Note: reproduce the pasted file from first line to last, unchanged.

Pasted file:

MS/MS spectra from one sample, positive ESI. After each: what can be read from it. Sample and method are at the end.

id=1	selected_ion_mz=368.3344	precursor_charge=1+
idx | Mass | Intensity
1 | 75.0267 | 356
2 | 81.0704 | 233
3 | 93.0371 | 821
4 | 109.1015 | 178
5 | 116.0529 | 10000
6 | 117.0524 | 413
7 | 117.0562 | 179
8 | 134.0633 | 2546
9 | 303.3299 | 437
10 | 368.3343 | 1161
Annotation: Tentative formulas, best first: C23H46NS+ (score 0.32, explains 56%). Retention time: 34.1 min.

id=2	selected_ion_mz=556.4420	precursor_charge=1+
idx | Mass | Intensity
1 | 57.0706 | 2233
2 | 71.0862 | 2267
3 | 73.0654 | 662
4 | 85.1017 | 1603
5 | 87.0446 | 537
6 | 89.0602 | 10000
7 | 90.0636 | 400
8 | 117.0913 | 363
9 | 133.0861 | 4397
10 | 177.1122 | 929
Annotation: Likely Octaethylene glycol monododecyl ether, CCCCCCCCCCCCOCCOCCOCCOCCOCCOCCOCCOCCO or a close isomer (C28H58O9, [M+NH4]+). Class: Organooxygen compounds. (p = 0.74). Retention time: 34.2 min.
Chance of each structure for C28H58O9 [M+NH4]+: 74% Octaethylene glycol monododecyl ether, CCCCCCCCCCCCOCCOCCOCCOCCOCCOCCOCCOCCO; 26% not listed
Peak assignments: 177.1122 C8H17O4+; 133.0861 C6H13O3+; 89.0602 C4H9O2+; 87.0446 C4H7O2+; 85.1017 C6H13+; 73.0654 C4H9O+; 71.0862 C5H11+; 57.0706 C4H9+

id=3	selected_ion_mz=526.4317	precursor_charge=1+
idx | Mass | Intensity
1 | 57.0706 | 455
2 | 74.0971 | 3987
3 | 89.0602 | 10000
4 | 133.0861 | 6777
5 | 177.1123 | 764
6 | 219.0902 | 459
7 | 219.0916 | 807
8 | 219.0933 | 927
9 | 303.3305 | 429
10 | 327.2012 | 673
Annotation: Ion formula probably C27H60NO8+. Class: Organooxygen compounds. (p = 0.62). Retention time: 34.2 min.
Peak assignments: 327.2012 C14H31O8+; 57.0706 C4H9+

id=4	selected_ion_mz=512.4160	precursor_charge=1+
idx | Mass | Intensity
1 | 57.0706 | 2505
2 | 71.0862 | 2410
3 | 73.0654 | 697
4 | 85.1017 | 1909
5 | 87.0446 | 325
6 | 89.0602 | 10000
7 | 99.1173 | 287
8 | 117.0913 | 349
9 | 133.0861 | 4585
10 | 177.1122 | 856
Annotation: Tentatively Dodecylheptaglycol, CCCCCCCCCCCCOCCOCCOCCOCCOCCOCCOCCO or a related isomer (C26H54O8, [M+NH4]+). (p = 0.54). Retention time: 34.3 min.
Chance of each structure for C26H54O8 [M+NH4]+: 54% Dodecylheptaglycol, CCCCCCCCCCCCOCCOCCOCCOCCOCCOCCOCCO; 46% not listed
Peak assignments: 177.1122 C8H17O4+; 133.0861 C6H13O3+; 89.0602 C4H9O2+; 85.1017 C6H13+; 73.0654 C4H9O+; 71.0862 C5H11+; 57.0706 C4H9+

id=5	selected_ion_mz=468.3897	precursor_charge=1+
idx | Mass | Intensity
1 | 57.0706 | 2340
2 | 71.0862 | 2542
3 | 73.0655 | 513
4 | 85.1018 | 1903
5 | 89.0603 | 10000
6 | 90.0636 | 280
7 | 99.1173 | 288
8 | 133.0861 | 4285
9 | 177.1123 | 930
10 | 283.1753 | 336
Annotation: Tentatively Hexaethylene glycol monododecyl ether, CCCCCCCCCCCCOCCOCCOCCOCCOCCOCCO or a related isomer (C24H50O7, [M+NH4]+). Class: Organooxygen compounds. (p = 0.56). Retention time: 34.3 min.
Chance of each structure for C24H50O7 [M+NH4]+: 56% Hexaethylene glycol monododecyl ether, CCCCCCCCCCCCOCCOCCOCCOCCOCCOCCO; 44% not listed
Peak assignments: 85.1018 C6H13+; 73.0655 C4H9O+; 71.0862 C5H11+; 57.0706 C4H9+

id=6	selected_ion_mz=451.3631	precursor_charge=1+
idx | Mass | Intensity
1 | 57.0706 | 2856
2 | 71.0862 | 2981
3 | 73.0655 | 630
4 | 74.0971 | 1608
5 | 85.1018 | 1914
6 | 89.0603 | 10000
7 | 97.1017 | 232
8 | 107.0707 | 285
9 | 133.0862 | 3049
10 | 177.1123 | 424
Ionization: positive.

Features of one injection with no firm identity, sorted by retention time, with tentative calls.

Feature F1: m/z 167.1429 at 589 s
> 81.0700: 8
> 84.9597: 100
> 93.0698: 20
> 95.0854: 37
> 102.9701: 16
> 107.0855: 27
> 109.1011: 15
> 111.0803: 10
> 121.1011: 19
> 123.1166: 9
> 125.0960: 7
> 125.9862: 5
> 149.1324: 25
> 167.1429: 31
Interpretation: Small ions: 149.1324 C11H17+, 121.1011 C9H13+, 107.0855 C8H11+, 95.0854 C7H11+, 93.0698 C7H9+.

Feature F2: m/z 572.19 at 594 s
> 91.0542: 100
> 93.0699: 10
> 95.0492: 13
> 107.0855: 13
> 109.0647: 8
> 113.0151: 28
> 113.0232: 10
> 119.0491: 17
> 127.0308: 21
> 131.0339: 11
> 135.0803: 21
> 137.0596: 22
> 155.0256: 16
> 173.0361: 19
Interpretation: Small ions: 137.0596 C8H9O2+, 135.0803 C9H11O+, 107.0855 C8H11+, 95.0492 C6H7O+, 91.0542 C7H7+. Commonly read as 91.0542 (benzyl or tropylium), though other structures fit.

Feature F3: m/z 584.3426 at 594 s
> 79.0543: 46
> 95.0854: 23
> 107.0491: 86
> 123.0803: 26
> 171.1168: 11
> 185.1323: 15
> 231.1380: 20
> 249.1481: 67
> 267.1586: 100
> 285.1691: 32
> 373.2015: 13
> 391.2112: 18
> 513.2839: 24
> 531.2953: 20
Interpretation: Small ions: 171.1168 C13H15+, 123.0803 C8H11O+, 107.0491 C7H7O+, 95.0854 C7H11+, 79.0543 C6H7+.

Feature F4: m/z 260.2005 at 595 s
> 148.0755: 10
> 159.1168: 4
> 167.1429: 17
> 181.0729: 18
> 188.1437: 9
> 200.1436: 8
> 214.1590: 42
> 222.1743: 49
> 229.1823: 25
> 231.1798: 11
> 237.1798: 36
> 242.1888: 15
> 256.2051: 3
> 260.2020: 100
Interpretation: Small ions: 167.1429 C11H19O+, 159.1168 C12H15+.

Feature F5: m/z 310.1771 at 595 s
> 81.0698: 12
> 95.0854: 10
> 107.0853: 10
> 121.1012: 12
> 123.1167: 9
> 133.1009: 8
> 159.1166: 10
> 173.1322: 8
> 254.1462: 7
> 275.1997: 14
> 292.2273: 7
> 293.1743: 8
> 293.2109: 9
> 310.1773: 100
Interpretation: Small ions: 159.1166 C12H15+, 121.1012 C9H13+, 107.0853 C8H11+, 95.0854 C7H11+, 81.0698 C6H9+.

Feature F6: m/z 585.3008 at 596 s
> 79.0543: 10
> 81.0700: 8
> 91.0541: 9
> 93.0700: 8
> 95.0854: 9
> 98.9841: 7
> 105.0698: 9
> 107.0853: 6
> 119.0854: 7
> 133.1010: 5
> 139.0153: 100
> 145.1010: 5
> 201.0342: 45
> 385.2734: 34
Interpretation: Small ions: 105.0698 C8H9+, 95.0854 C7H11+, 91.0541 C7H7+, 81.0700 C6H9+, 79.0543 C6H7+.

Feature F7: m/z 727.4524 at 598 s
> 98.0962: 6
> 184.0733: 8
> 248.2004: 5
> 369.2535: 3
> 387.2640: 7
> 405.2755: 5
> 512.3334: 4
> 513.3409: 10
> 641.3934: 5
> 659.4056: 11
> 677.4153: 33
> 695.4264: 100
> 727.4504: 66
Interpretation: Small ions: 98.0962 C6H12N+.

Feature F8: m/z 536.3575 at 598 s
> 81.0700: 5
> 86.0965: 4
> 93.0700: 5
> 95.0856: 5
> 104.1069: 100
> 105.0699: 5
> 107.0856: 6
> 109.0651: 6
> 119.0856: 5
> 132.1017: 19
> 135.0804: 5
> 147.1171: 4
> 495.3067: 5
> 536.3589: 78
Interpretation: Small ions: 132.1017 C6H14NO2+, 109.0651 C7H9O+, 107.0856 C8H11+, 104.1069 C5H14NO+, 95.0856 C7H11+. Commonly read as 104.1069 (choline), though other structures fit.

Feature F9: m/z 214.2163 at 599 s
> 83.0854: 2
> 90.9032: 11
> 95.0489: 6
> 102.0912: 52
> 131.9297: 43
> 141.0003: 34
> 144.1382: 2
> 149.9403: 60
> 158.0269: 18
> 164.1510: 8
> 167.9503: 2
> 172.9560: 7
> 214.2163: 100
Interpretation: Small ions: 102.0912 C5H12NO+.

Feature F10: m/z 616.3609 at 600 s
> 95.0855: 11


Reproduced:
MS/MS spectra from one sample, positive ESI. After each: what can be read from it. Sample and method are at the end.

id=1	selected_ion_mz=368.3344	precursor_charge=1+
idx | Mass | Intensity
1 | 75.0267 | 356
2 | 81.0704 | 233
3 | 93.0371 | 821
4 | 109.1015 | 178
5 | 116.0529 | 10000
6 | 117.0524 | 413
7 | 117.0562 | 179
8 | 134.0633 | 2546
9 | 303.3299 | 437
10 | 368.3343 | 1161
Annotation: Tentative formulas, best first: C23H46NS+ (score 0.32, explains 56%). Retention time: 34.1 min.

id=2	selected_ion_mz=556.4420	precursor_charge=1+
idx | Mass | Intensity
1 | 57.0706 | 2233
2 | 71.0862 | 2267
3 | 73.0654 | 662
4 | 85.1017 | 1603
5 | 87.0446 | 537
6 | 89.0602 | 10000
7 | 90.0636 | 400
8 | 117.0913 | 363
9 | 133.0861 | 4397
10 | 177.1122 | 929
Annotation: Likely Octaethylene glycol monododecyl ether, CCCCCCCCCCCCOCCOCCOCCOCCOCCOCCOCCOCCO or a close isomer (C28H58O9, [M+NH4]+). Class: Organooxygen compounds. (p = 0.74). Retention time: 34.2 min.
Chance of each structure for C28H58O9 [M+NH4]+: 74% Octaethylene glycol monododecyl ether, CCCCCCCCCCCCOCCOCCOCCOCCOCCOCCOCCOCCO; 26% not listed
Peak assignments: 177.1122 C8H17O4+; 133.0861 C6H13O3+; 89.0602 C4H9O2+; 87.0446 C4H7O2+; 85.1017 C6H13+; 73.0654 C4H9O+; 71.0862 C5H11+; 57.0706 C4H9+

id=3	selected_ion_mz=526.4317	precursor_charge=1+
idx | Mass | Intensity
1 | 57.0706 | 455
2 | 74.0971 | 3987
3 | 89.0602 | 10000
4 | 133.0861 | 6777
5 | 177.1123 | 764
6 | 219.0902 | 459
7 | 219.0916 | 807
8 | 219.0933 | 927
9 | 303.3305 | 429
10 | 327.2012 | 673
Annotation: Ion formula probably C27H60NO8+. Class: Organooxygen compounds. (p = 0.62). Retention time: 34.2 min.
Peak assignments: 327.2012 C14H31O8+; 57.0706 C4H9+

id=4	selected_ion_mz=512.4160	precursor_charge=1+
idx | Mass | Intensity
1 | 57.0706 | 2505
2 | 71.0862 | 2410
3 | 73.0654 | 697
4 | 85.1017 | 1909
5 | 87.0446 | 325
6 | 89.0602 | 10000
7 | 99.1173 | 287
8 | 117.0913 | 349
9 | 133.0861 | 4585
10 | 177.1122 | 856
Annotation: Tentatively Dodecylheptaglycol, CCCCCCCCCCCCOCCOCCOCCOCCOCCOCCOCCO or a related isomer (C26H54O8, [M+NH4]+). (p = 0.54). Retention time: 34.3 min.
Chance of each structure for C26H54O8 [M+NH4]+: 54% Dodecylheptaglycol, CCCCCCCCCCCCOCCOCCOCCOCCOCCOCCOCCO; 46% not listed
Peak assignments: 177.1122 C8H17O4+; 133.0861 C6H13O3+; 89.0602 C4H9O2+; 85.1017 C6H13+; 73.0654 C4H9O+; 71.0862 C5H11+; 57.0706 C4H9+

id=5	selected_ion_mz=468.3897	precursor_charge=1+
idx | Mass | Intensity
1 | 57.0706 | 2340
2 | 71.0862 | 2542
3 | 73.0655 | 513
4 | 85.1018 | 1903
5 | 89.0603 | 10000
6 | 90.0636 | 280
7 | 99.1173 | 288
8 | 133.0861 | 4285
9 | 177.1123 | 930
10 | 283.1753 | 336
Annotation: Tentatively Hexaethylene glycol monododecyl ether, CCCCCCCCCCCCOCCOCCOCCOCCOCCOCCO or a related isomer (C24H50O7, [M+NH4]+). Class: Organooxygen compounds. (p = 0.56). Retention time: 34.3 min.
Chance of each structure for C24H50O7 [M+NH4]+: 56% Hexaethylene glycol monododecyl ether, CCCCCCCCCCCCOCCOCCOCCOCCOCCOCCO; 44% not listed
Peak assignments: 85.1018 C6H13+; 73.0655 C4H9O+; 71.0862 C5H11+; 57.0706 C4H9+

id=6	selected_ion_mz=451.3631	precursor_charge=1+
idx | Mass | Intensity
1 | 57.0706 | 2856
2 | 71.0862 | 2981
3 | 73.0655 | 630
4 | 74.0971 | 1608
5 | 85.1018 | 1914
6 | 89.0603 | 10000
7 | 97.1017 | 232
8 | 107.0707 | 285
9 | 133.0862 | 3049
10 | 177.1123 | 424
Ionization: positive.

Features of one injection with no firm identity, sorted by retention time, with tentative calls.

Feature F1: m/z 167.1429 at 589 s
> 81.0700: 8
> 84.9597: 100
> 93.0698: 20
> 95.0854: 37
> 102.9701: 16
> 107.0855: 27
> 109.1011: 15
> 111.0803: 10
> 121.1011: 19
> 123.1166: 9
> 125.0960: 7
> 125.9862: 5
> 149.1324: 25
> 167.1429: 31
Interpretation: Small ions: 149.1324 C11H17+, 121.1011 C9H13+, 107.0855 C8H11+, 95.0854 C7H11+, 93.0698 C7H9+.

Feature F2: m/z 572.19 at 594 s
> 91.0542: 100
> 93.0699: 10
> 95.0492: 13
> 107.0855: 13
> 109.0647: 8
> 113.0151: 28
> 113.0232: 10
> 119.0491: 17
> 127.0308: 21
> 131.0339: 11
> 135.0803: 21
> 137.0596: 22
> 155.0256: 16
> 173.0361: 19
Interpretation: Small ions: 137.0596 C8H9O2+, 135.0803 C9H11O+, 107.0855 C8H11+, 95.0492 C6H7O+, 91.0542 C7H7+. Commonly read as 91.0542 (benzyl or tropylium), though other structures fit.

Feature F3: m/z 584.3426 at 594 s
> 79.0543: 46
> 95.0854: 23
> 107.0491: 86
> 123.0803: 26
> 171.1168: 11
> 185.1323: 15
> 231.1380: 20
> 249.1481: 67
> 267.1586: 100
> 285.1691: 32
> 373.2015: 13
> 391.2112: 18
> 513.2839: 24
> 531.2953: 20
Interpretation: Small ions: 171.1168 C13H15+, 123.0803 C8H11O+, 107.0491 C7H7O+, 95.0854 C7H11+, 79.0543 C6H7+.

Feature F4: m/z 260.2005 at 595 s
> 148.0755: 10
> 159.1168: 4
> 167.1429: 17
> 181.0729: 18
> 188.1437: 9
> 200.1436: 8
> 214.1590: 42
> 222.1743: 49
> 229.1823: 25
> 231.1798: 11
> 237.1798: 36
> 242.1888: 15
> 256.2051: 3
> 260.2020: 100
Interpretation: Small ions: 167.1429 C11H19O+, 159.1168 C12H15+.

Feature F5: m/z 310.1771 at 595 s
> 81.0698: 12
> 95.0854: 10
> 107.0853: 10
> 121.1012: 12
> 123.1167: 9
> 133.1009: 8
> 159.1166: 10
> 173.1322: 8
> 254.1462: 7
> 275.1997: 14
> 292.2273: 7
> 293.1743: 8
> 293.2109: 9
> 310.1773: 100
Interpretation: Small ions: 159.1166 C12H15+, 121.1012 C9H13+, 107.0853 C8H11+, 95.0854 C7H11+, 81.0698 C6H9+.

Feature F6: m/z 585.3008 at 596 s
> 79.0543: 10
> 81.0700: 8
> 91.0541: 9
> 93.0700: 8
> 95.0854: 9
> 98.9841: 7
> 105.0698: 9
> 107.0853: 6
> 119.0854: 7
> 133.1010: 5
> 139.0153: 100
> 145.1010: 5
> 201.0342: 45
> 385.2734: 34
Interpretation: Small ions: 105.0698 C8H9+, 95.0854 C7H11+, 91.0541 C7H7+, 81.0700 C6H9+, 79.0543 C6H7+.

Feature F7: m/z 727.4524 at 598 s
> 98.0962: 6
> 184.0733: 8
> 248.2004: 5
> 369.2535: 3
> 387.2640: 7
> 405.2755: 5
> 512.3334: 4
> 513.3409: 10
> 641.3934: 5
> 659.4056: 11
> 677.4153: 33
> 695.4264: 100
> 727.4504: 66
Interpretation: Small ions: 98.0962 C6H12N+.

Feature F8: m/z 536.3575 at 598 s
> 81.0700: 5
> 86.0965: 4
> 93.0700: 5
> 95.0856: 5
> 104.1069: 100
> 105.0699: 5
> 107.0856: 6
> 109.0651: 6
> 119.0856: 5
> 132.1017: 19
> 135.0804: 5
> 147.1171: 4
> 495.3067: 5
> 536.3589: 78
Interpretation: Small ions: 132.1017 C6H14NO2+, 109.0651 C7H9O+, 107.0856 C8H11+, 104.1069 C5H14NO+, 95.0856 C7H11+. Commonly read as 104.1069 (choline), though other structures fit.

Feature F9: m/z 214.2163 at 599 s
> 83.0854: 2
> 90.9032: 11
> 95.0489: 6
> 102.0912: 52
> 131.9297: 43
> 141.0003: 34
> 144.1382: 2
> 149.9403: 60
> 158.0269: 18
> 164.1510: 8
> 167.9503: 2
> 172.9560: 7
> 214.2163: 100
Interpretation: Small ions: 102.0912 C5H12NO+.

Feature F10: m/z 616.3609 at 600 s
> 95.0855: 11